T-Rex Fuel Tank Chameleon with Eventide ‘Factors’.

September 4, 2010


www.t-rex-effects.com Are you looking for an alternative to the rather wall-wart that ships with the Eventide ‘Factors’? Then the T-Rex Fuel Tank Chameleon may be the answer to your prayers. Featuring four different Voltage options, the Chameleon can handle just about any powering problem thrown at it. Including, as you will see, the Eventides. DISCLAIMER None of this advice, demonstration or opinion is sanctioned (to my knowledge) by Eventide. This is purely the results of my own experimentation and that of others in the pedal community. Eventide cannot and will not be held responsible for any damage that may occur due to the misuse or disregard of their own recommended power supplies. Nor will Brett Kingman be held responsible. USE AT YOUR OWN RISK. However, the following is quoted from Eventide’s own FAQ pages: “What are its specs? 5.5 x 2.5mm barrel, tip positive.TimeFactor can operate from a 5W power source that supplies regulated 9 to 12VDC max. The minimum required power ranges from a maximum of 4.5W at power up (all LEDs lit) to about 3.6W in normal operation depending on how many LEDs are lit. For a regulated 12VDC, the current requirement is 380mA at power up and 300mA in normal operation. Do not use unregulated 12V. For a regulated 9VDC, the current requirement is 500 mA at power up and 400mA in normal operation.” Providence cables were used for this video exclusively where appropriate. The guitar used was an ESP Custom Shop Stef-T7. The amp used was a Laney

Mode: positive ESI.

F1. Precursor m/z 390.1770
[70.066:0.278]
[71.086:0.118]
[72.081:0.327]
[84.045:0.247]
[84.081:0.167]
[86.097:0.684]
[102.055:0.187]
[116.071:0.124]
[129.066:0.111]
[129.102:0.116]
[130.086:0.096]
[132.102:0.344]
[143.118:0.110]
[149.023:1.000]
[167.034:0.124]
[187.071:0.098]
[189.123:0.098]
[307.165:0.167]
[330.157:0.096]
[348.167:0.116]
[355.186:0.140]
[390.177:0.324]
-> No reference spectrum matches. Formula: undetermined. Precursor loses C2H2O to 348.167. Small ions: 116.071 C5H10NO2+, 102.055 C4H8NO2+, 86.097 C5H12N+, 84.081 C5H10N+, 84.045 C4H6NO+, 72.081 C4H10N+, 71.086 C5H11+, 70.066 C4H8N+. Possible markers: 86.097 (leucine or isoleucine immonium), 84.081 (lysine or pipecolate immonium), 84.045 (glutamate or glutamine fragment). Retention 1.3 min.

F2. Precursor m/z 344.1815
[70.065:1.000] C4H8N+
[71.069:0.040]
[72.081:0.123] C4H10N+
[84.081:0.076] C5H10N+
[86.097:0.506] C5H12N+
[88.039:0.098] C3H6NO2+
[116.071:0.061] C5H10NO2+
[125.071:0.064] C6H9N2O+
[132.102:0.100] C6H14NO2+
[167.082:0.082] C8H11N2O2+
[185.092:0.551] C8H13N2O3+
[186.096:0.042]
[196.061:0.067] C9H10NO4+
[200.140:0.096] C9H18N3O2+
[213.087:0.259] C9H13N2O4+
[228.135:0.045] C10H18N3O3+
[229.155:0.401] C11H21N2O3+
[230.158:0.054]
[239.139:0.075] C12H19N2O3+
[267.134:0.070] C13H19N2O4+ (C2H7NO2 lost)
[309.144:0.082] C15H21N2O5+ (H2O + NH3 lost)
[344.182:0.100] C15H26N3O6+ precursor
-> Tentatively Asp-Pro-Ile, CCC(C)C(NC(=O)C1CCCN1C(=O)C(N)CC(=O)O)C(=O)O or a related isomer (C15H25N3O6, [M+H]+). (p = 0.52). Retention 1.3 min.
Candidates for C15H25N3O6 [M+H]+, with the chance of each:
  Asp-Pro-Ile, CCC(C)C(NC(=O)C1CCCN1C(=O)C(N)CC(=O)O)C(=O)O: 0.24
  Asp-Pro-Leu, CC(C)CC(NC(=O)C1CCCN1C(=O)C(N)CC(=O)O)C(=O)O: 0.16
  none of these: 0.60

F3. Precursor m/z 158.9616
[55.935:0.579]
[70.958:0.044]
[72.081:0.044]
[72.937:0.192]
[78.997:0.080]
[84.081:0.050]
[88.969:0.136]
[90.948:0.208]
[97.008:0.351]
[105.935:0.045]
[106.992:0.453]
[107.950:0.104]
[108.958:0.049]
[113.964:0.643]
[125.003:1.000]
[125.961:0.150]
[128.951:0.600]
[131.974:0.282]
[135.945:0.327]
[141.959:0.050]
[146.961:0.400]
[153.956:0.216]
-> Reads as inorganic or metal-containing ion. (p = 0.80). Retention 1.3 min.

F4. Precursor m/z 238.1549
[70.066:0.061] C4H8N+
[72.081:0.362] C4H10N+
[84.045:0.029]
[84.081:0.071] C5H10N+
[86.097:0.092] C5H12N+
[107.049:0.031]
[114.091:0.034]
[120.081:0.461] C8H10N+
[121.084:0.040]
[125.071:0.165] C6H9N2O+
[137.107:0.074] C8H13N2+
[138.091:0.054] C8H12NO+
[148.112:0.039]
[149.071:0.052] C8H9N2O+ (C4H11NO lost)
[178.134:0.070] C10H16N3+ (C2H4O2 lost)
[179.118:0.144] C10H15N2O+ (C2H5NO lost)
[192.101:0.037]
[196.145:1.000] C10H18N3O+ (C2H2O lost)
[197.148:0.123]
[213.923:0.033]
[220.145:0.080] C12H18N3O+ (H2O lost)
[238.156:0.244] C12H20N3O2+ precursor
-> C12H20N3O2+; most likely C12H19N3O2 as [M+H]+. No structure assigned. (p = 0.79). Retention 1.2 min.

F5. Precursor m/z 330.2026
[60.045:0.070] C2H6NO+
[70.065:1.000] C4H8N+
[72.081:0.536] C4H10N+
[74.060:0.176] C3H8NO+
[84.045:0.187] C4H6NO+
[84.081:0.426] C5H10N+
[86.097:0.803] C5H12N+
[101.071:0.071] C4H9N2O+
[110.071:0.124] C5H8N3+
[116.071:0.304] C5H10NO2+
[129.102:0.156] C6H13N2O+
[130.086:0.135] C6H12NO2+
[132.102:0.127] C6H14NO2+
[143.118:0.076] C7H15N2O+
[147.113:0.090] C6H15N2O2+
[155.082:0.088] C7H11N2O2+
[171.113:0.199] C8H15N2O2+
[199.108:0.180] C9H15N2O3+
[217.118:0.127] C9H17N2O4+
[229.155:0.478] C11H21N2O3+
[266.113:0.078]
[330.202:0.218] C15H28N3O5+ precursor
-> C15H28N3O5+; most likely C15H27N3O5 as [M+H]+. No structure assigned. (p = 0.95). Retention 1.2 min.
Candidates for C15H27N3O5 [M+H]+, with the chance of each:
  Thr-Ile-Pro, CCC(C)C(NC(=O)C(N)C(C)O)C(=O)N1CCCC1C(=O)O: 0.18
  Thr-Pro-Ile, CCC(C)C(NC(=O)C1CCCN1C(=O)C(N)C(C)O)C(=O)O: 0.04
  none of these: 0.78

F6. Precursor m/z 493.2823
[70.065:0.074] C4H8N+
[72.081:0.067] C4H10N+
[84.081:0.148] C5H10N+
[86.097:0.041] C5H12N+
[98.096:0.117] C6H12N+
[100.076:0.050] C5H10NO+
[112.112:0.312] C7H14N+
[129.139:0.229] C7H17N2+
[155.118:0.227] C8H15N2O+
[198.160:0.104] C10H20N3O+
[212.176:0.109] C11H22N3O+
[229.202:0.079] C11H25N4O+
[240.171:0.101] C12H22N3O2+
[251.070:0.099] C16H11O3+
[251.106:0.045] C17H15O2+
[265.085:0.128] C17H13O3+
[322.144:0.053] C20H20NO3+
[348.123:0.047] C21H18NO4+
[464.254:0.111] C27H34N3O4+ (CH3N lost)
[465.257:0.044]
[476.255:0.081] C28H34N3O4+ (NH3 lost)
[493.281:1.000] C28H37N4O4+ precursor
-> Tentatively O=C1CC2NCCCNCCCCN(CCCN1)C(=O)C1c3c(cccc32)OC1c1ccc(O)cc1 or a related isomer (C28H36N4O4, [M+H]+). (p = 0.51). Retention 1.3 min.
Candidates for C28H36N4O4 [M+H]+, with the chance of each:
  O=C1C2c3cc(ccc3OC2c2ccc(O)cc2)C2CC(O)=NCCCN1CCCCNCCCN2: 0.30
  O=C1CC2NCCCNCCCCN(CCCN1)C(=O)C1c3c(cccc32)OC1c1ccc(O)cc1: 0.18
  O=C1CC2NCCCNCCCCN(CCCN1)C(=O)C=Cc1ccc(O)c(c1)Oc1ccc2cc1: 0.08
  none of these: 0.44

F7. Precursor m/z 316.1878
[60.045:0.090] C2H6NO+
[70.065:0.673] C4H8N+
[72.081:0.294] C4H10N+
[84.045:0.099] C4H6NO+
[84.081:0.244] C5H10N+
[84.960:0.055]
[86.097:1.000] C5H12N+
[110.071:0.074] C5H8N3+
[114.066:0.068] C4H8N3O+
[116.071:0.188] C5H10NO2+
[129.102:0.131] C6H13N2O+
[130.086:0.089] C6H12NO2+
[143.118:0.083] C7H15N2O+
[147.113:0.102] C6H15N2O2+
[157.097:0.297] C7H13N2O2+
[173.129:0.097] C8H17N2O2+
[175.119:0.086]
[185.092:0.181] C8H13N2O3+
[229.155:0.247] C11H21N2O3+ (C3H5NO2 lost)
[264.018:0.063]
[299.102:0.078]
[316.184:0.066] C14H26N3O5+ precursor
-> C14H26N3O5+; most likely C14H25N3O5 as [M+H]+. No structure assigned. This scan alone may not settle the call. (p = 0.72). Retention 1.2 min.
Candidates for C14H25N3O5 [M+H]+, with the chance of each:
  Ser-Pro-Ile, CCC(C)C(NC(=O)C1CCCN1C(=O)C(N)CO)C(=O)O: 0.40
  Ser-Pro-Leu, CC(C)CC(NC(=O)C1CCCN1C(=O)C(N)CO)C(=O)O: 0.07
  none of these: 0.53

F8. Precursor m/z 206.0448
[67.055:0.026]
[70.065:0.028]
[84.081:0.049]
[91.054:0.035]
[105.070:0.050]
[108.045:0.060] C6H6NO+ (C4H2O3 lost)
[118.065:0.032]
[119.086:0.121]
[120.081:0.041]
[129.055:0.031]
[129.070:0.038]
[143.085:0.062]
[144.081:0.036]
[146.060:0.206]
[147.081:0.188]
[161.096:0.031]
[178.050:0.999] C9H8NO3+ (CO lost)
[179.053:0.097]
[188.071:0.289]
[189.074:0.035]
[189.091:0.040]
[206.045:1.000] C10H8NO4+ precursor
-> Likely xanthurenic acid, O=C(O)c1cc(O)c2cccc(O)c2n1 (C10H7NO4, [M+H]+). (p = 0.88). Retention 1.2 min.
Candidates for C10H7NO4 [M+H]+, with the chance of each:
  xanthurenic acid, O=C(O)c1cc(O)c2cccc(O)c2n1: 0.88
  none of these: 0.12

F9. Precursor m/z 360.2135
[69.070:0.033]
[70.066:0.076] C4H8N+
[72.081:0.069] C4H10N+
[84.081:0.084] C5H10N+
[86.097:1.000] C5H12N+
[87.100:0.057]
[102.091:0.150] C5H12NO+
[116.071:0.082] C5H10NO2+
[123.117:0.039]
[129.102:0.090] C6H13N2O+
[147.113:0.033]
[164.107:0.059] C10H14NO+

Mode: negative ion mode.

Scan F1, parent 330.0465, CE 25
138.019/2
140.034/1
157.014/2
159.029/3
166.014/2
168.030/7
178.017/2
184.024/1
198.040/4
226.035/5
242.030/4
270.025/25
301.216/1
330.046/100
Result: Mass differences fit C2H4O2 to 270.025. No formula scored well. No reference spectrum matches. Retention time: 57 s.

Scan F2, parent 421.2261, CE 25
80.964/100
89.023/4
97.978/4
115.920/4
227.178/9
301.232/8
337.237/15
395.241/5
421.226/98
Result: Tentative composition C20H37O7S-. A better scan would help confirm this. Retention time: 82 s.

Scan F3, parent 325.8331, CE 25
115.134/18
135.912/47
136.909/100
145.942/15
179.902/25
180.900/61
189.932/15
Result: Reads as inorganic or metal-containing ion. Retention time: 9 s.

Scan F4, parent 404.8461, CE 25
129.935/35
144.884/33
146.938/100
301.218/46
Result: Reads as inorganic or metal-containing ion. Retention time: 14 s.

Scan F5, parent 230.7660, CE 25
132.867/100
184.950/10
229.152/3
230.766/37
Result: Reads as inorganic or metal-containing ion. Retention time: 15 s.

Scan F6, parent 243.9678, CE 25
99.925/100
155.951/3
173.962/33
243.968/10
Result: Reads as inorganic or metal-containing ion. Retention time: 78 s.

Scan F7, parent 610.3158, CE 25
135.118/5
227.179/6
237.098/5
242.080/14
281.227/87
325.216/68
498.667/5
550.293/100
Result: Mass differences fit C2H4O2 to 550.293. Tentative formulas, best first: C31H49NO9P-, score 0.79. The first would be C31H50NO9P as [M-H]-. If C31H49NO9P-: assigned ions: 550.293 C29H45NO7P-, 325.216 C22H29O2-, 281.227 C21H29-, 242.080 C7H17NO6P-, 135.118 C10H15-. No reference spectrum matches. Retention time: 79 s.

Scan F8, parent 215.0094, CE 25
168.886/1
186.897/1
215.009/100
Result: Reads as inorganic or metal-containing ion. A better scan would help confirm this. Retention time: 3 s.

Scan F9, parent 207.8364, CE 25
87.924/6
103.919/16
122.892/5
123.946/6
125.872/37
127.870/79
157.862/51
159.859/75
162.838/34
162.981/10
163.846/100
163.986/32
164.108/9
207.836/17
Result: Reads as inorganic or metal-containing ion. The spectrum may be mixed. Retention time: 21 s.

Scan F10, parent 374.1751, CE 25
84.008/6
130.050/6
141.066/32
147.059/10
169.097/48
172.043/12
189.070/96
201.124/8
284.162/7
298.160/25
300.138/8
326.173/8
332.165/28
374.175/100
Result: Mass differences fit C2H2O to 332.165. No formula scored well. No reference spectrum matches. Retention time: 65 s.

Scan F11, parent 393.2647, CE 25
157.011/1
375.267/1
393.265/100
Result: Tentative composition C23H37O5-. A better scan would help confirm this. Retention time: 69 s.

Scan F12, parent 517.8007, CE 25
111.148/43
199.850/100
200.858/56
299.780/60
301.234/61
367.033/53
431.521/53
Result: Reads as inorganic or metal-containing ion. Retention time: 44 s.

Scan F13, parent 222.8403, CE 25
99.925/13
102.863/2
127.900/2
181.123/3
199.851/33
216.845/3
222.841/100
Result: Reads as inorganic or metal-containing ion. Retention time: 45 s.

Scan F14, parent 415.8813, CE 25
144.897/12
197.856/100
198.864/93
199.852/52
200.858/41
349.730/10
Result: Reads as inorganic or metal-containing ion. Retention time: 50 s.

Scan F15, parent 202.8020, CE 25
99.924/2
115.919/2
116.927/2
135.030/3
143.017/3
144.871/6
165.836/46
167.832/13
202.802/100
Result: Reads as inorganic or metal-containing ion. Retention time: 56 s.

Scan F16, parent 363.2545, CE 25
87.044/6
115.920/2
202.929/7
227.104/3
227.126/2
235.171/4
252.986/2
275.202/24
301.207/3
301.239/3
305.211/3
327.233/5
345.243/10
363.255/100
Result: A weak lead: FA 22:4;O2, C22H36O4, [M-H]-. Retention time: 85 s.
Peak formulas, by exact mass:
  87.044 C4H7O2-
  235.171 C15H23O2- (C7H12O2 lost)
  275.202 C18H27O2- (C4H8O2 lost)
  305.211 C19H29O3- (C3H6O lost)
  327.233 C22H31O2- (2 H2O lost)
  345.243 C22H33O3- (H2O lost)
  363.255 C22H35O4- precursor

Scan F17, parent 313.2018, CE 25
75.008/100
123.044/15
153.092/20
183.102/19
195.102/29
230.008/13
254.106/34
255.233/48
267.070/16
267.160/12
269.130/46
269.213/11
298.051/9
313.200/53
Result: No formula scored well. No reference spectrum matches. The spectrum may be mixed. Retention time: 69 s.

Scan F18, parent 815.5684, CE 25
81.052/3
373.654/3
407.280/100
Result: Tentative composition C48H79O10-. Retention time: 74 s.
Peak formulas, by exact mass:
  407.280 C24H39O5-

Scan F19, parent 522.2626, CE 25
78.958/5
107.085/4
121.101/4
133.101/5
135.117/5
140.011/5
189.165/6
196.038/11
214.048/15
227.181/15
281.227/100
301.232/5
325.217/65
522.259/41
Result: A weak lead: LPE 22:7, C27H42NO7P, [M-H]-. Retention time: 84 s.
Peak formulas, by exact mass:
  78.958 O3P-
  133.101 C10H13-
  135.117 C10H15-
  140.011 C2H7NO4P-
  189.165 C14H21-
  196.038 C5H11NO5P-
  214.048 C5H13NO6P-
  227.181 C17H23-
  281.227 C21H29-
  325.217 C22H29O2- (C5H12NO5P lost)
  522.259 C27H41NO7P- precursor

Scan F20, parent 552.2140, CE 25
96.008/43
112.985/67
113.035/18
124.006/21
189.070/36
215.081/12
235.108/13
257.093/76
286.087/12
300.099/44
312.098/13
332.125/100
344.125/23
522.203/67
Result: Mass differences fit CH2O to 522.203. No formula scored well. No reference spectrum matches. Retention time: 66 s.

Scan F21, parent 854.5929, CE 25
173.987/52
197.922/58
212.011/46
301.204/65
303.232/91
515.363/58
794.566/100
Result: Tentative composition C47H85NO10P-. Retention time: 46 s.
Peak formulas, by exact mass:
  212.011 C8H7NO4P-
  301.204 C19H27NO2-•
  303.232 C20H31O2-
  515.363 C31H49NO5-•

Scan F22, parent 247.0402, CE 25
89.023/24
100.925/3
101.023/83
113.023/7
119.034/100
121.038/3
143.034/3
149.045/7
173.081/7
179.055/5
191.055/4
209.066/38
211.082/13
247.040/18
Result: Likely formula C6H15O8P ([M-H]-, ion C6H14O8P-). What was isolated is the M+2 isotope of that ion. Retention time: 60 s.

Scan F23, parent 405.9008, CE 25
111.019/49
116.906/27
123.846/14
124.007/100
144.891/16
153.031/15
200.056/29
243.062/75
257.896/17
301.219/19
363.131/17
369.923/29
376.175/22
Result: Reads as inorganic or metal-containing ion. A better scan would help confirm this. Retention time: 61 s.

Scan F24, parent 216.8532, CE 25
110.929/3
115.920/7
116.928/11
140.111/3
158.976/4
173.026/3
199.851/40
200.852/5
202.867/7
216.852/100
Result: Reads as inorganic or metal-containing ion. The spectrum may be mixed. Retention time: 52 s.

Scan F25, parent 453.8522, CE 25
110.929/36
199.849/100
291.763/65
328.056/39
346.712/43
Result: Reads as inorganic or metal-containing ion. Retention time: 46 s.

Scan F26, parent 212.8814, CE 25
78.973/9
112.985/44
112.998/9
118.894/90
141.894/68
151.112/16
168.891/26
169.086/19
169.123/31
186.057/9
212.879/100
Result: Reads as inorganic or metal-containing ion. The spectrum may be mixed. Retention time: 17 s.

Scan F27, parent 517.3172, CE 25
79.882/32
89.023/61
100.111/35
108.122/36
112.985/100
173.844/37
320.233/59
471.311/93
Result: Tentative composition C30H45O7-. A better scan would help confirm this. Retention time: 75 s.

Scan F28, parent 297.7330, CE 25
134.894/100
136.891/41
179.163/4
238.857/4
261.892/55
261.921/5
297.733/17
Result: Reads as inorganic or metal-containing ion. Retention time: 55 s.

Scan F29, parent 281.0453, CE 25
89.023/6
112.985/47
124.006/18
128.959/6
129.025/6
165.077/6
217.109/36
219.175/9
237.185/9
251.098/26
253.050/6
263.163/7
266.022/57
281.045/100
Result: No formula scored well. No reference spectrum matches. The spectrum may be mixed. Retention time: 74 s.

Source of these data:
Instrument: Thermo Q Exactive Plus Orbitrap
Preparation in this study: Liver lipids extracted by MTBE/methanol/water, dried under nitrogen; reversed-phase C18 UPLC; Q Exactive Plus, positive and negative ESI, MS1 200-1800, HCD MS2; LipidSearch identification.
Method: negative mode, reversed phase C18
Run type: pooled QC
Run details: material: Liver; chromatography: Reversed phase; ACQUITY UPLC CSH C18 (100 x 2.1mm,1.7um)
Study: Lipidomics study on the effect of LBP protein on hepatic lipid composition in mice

Eastern Air Lines Flight 401 FAA Recreation Safety Film

December 8, 2009

Video Courtesy: FAA via Lessons Learned From Transport Airplane Accidents

http://accidents-ll.faa.gov/ll_main.cfm?TabID=1&LLID=8

Eastern Airlines Flight 401 crashed into the Florida Everglades while on approach to Miami International Airport. The National Transportation Safety Board (NTSB) determined that the crash was the result of an inadvertent autopilot disconnection that went unnoticed by the flightcrew as they were attempting to correct an unsafe landing gear position indication. The NTSB determined that the uncommanded descent into the Everglades was the result of the flightcrew’s failure to monitor the airplane’s flight path and an improper division of duties on the flight deck while troubleshooting an anomalous system indication. Of the 163 persons on board 112 were killed in the crash. This accident was one of the precipitating accidents leading to the development and industry-wide adoption of flightcrew resource management philosophies and training.

Duration : 0:3:11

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